Nowhere Boy (2010)
Critic Consensus: Don't expect any musical insights, but this look at John Lennon's early life benefits from its restrained, low-key approach and some fine acting from Aaron Johnson.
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as John Lennon
as Mimi Smith
as Paul McCartney
as Julia Lennon
as Bobby Dykins
as Uncle George
as Marie's Friend
as Young John
as Julie (age 8)
as Jackie (age 6)
as Cunard Yank
as Guitar Shop Guy
as Cavern Bouncer
as Café Waitress
as Percy Phillips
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Critic Reviews for Nowhere Boy
Taylor-Wood has specialized in video installations and off-kilter portraits, and it was tempting to hope that her take on Lennon would unsettle and provoke. Instead, she stays resolutely on-kilter, as if awed into numbness by her subject.
The events chronicled are all longstanding Beatles legends, though director Sam Taylor-Wood manages to stage even the most portentous moments without making you feel a celestial choir is in order.
More love triangle than musical, the effective and often sweet Nowhere Boy offers a sense of the time and tension that produced John Lennon.
This portrait of a Beatle as a young man also gives filmmaker Sam Taylor-Wood, working on a thoughtful script by Matt Greenhalgh, creative room to manoeuvre, introducing us to John just as he and rock 'n' roll discover one another.
Nowhere Boy is a poignant reminder that before the world was at his command, John Lennon was a bit like you and me.
Audience Reviews for Nowhere Boy
An authentic and moving drama that takes a look at the life of a pre-Beatles 15-year-old John Lennon and mainly benefits from its sensitive narrative approach and remarkable performance by Aaron Johnson, who impresses us even if he looks nothing like the real John.
Young John Lennon is torn between his mercurial biological mother and his stuffy aunt. The only thing I learned from this film is that John Lennon was once a real prick. The movie goes to great lengths to convince us that his upbringing produced his frustration, but Lennon's reactions to his troubled circumstances seem over-the-top, and we're not given many reasons to find him interesting. The plot languishes in exposition, and the final reveals about Julia's history don't surprise any discerning audience. Kristin Scott Thomas can do anything, and she gives a fantastic performance, but Aaron Johnson plays youthful angst with all the brattiness of a misbehaving kid at Wal Mart. I suppose that a more traditional biopic, with an older Lennon reminiscing on the travails of his life, might have been more compelling, and perhaps Beatles fans fill in this "front-story," but I judge a film based more on what is on the screen rather than context. Overall, there is nothing new about this story for most people, but perhaps a cadre of Beatles fans will find Lennon's history interesting.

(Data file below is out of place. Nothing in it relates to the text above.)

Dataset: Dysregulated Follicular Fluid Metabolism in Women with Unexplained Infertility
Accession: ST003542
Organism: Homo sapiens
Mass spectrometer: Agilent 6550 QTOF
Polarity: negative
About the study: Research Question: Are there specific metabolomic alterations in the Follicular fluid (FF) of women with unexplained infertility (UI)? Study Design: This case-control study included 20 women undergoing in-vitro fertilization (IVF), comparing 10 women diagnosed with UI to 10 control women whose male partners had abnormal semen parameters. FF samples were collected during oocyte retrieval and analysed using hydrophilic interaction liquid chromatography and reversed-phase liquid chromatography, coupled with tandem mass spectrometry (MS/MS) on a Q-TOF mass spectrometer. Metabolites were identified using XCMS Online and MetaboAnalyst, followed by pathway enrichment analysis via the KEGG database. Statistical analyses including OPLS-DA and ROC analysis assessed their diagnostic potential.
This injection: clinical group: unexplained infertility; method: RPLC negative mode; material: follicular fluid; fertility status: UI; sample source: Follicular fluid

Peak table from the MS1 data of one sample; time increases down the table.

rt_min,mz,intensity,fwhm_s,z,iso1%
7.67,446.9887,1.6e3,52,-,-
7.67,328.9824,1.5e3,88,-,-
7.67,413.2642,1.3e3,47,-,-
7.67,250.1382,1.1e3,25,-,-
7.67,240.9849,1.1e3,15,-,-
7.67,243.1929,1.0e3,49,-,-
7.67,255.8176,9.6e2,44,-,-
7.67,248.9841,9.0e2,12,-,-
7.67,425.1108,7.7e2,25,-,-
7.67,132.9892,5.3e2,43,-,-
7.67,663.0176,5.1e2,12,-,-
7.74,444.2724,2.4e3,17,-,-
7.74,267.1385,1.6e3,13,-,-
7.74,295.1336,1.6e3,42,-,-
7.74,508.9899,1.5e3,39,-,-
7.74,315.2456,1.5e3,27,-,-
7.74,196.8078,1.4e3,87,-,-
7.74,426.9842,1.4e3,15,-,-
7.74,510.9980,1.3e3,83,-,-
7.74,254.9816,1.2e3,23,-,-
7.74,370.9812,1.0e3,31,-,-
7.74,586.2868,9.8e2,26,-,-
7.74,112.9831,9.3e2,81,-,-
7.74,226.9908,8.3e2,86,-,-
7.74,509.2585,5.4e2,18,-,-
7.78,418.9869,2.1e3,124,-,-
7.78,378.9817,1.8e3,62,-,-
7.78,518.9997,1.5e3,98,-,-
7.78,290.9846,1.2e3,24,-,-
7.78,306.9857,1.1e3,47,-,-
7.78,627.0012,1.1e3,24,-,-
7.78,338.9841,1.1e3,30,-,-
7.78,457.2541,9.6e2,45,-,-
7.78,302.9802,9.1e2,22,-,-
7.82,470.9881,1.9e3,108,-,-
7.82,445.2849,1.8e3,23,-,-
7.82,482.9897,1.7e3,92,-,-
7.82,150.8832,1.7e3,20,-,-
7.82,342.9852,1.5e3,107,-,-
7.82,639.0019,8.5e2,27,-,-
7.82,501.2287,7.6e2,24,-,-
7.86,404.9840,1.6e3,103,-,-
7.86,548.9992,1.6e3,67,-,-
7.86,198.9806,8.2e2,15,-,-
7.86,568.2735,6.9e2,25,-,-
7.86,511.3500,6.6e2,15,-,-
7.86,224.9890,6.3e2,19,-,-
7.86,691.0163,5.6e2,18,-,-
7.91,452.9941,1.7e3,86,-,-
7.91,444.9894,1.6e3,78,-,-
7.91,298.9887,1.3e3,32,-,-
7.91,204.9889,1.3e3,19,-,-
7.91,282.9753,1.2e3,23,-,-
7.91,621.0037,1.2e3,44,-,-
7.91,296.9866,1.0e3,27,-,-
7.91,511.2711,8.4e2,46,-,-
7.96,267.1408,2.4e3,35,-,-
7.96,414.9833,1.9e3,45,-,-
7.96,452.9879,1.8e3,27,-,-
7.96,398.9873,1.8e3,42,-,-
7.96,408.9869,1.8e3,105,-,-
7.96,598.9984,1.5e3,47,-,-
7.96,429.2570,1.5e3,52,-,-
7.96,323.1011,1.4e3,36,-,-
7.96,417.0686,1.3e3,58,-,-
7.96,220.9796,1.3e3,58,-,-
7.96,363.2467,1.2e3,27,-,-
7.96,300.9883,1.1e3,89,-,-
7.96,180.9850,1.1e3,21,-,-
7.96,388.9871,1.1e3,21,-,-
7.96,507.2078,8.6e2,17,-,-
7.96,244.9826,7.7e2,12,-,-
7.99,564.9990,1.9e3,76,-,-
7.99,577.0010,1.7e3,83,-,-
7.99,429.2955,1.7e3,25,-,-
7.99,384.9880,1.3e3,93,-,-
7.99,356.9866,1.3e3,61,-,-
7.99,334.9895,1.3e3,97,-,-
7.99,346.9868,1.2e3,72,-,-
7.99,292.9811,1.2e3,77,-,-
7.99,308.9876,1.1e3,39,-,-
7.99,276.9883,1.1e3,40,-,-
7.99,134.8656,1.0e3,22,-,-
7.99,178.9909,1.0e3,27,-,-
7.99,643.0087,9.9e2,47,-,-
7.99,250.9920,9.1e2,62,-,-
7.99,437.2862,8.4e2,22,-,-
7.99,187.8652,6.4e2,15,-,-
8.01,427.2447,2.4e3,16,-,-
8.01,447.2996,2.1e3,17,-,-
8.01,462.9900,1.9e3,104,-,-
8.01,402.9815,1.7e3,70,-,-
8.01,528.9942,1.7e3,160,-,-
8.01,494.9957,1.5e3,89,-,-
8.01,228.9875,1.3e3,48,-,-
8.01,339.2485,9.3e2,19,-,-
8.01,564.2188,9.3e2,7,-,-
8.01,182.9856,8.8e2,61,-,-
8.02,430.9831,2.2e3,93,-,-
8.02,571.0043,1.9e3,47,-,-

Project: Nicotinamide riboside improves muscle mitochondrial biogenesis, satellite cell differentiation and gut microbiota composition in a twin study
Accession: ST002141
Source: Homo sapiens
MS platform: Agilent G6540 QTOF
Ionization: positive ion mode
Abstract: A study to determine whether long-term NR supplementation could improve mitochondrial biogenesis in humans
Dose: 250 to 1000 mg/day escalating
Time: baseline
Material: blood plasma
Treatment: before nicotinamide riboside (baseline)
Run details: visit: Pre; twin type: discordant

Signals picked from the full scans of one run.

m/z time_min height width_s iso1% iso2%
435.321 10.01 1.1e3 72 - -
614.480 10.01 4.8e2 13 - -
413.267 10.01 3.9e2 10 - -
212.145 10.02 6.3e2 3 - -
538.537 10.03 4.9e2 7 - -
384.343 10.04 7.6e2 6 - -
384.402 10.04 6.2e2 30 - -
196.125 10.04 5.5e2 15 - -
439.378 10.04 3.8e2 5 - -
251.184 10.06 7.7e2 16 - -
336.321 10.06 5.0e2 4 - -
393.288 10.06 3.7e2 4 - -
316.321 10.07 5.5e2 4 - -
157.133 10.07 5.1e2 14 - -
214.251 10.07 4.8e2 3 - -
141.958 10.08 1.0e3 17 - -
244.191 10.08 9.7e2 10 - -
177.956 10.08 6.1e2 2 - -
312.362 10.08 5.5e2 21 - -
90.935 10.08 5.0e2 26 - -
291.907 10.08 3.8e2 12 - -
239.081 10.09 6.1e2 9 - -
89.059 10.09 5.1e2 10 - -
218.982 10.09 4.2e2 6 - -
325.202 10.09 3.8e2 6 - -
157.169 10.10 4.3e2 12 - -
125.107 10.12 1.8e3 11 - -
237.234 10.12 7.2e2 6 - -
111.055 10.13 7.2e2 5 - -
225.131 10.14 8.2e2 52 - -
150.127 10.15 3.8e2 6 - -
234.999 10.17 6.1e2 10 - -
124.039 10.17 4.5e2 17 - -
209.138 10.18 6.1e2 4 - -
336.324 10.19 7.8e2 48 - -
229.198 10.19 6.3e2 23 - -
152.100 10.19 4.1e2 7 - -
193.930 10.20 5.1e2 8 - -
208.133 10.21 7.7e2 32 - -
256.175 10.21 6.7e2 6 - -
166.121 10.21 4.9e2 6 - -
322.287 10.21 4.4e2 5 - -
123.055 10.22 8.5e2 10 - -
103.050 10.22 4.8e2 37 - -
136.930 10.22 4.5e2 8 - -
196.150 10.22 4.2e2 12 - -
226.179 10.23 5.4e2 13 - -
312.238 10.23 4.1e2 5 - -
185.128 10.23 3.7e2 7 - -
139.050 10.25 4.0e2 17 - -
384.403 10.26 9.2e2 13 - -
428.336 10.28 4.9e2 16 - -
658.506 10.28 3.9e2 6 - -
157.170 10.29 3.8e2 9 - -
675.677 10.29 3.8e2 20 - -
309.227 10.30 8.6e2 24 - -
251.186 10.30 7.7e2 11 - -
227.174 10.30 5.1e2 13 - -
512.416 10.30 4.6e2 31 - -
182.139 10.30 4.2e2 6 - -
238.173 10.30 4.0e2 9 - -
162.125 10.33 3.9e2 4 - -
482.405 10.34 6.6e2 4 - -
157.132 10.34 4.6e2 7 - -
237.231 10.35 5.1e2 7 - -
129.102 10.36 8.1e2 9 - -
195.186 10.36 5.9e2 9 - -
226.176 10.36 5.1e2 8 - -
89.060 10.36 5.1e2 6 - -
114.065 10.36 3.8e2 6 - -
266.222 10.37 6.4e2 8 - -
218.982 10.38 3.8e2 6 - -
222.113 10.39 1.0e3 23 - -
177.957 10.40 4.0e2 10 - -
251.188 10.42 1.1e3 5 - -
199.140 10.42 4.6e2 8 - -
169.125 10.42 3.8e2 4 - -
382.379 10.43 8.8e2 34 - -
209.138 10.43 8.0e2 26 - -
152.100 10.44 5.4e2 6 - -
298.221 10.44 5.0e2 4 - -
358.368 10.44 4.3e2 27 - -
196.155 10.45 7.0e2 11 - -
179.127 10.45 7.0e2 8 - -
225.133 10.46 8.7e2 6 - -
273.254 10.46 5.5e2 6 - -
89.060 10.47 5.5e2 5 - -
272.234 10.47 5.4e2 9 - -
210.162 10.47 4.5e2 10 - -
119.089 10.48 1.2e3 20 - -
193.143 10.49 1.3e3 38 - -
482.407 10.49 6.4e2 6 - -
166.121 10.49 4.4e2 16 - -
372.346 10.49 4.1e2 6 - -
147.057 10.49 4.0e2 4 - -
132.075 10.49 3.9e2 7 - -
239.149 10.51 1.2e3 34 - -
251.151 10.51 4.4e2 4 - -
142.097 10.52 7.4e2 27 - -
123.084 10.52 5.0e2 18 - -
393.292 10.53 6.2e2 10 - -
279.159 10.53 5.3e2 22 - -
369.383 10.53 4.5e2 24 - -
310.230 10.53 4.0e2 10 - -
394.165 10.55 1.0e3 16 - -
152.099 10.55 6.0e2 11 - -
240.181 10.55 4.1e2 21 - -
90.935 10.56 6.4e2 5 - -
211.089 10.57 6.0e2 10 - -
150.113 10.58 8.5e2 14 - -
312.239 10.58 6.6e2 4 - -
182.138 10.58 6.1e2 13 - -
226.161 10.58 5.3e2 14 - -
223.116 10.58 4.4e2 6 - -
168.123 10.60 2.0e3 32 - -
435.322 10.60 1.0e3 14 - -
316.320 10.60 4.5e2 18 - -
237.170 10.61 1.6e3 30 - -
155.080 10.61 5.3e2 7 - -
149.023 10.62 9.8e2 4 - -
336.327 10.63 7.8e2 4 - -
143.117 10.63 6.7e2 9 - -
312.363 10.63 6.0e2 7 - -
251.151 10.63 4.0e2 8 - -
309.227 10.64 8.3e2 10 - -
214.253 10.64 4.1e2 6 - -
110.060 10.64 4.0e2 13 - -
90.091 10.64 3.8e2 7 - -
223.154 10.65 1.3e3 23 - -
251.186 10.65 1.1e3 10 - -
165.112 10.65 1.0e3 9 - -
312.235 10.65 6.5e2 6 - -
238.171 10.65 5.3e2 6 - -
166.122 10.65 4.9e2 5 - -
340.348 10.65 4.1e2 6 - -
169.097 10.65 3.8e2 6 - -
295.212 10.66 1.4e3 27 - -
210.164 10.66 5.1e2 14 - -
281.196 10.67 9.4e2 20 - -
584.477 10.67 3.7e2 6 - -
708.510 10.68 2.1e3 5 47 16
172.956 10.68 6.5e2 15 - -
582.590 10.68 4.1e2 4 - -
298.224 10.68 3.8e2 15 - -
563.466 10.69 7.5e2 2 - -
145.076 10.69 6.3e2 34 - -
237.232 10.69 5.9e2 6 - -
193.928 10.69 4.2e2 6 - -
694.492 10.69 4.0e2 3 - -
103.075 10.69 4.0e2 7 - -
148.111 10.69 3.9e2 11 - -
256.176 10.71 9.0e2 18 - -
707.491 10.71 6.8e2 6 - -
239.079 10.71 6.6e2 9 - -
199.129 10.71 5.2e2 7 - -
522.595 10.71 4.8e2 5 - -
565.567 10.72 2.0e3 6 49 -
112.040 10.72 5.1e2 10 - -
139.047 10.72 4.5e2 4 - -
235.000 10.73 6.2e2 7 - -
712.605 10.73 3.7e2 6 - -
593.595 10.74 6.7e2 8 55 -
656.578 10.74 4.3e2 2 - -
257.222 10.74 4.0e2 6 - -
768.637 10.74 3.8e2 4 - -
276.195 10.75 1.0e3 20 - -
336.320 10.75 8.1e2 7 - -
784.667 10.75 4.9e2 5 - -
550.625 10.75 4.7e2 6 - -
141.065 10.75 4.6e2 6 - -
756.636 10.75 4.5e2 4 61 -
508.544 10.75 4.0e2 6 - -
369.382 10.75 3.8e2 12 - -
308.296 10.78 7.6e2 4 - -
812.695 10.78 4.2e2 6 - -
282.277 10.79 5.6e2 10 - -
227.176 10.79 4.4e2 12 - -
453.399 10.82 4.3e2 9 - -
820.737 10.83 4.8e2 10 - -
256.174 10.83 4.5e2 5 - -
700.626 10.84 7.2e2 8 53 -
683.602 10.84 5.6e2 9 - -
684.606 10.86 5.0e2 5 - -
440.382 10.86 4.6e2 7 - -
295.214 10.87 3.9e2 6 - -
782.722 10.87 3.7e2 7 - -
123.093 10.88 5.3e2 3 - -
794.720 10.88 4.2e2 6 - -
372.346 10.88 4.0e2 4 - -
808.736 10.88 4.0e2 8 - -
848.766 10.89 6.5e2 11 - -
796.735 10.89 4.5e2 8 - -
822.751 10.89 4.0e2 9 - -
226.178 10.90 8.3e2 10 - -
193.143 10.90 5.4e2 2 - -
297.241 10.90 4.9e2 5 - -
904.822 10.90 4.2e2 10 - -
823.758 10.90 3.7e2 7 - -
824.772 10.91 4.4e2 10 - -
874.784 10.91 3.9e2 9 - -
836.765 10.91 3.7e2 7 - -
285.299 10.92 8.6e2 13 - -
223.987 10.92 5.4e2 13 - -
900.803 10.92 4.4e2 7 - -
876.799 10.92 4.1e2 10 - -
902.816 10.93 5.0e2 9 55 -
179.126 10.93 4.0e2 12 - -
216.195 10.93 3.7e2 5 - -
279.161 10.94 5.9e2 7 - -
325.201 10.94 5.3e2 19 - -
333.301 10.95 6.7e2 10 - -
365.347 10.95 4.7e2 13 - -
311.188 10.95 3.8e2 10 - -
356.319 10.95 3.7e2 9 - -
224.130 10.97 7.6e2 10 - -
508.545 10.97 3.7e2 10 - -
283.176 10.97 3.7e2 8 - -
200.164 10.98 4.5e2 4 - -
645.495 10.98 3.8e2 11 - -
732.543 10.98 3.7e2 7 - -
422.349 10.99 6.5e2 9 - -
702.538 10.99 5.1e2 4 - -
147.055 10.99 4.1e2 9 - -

Good performance by Aaron Johnson - capturing the Lennon spirit without really looking like him at all - and, (of course), a great one from Kristin Scott Thomas, but otherwise, the film's rather dull. It's almost too thorough, and it comes out more precious and hero-worshipping than it does hard-hitting. Lennon's boyhood doesn't seem so tough, frankly, and unlike a lot of great musician biopics, we don't see the life channel into the music; we come to understand more about the man, but not much more about his art. The result? A fairly boring letdown.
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